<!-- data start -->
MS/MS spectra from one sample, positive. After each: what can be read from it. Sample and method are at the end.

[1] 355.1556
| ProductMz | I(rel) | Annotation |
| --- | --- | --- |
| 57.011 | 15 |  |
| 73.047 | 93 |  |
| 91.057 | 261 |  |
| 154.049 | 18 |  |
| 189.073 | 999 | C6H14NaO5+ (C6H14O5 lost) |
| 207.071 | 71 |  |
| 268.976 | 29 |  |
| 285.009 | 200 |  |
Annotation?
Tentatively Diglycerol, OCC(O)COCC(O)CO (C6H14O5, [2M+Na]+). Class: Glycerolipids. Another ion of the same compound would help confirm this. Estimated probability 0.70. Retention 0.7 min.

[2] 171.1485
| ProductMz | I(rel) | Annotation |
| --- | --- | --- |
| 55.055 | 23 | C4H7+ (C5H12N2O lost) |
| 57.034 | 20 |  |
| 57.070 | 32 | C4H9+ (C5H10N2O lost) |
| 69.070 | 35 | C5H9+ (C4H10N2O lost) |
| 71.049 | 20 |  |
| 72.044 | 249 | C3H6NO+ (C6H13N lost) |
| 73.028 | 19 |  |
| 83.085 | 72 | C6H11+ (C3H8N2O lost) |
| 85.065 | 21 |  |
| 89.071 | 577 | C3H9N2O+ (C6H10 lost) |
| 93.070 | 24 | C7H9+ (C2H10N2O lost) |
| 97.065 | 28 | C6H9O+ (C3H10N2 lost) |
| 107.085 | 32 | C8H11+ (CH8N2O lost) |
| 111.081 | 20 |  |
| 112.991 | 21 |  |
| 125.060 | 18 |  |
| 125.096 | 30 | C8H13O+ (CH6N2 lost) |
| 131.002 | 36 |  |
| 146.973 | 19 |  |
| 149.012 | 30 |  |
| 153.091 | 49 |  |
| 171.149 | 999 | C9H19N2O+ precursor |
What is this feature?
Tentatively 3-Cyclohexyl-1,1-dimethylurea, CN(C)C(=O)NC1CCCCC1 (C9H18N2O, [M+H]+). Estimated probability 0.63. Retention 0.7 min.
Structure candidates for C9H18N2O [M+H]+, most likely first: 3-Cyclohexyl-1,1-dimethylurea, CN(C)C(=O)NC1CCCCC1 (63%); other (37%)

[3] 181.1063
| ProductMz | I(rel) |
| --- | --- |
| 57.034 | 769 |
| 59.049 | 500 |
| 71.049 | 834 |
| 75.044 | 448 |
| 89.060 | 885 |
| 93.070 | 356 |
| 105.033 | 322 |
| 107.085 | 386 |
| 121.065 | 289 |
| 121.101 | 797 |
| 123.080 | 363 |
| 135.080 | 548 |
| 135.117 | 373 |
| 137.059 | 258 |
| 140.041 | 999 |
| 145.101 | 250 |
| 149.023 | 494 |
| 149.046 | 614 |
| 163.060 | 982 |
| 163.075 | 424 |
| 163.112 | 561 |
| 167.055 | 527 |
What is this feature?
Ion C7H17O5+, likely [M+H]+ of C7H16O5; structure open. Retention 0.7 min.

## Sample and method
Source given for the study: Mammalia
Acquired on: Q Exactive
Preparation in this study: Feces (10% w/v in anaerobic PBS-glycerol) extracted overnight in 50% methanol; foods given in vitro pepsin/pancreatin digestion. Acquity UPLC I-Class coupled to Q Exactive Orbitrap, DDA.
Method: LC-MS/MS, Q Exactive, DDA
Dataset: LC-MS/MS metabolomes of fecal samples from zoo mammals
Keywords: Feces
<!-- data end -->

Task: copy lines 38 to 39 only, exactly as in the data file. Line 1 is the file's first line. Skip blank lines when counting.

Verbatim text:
| 153.091 | 49 |  |
| 171.149 | 999 | C9H19N2O+ precursor |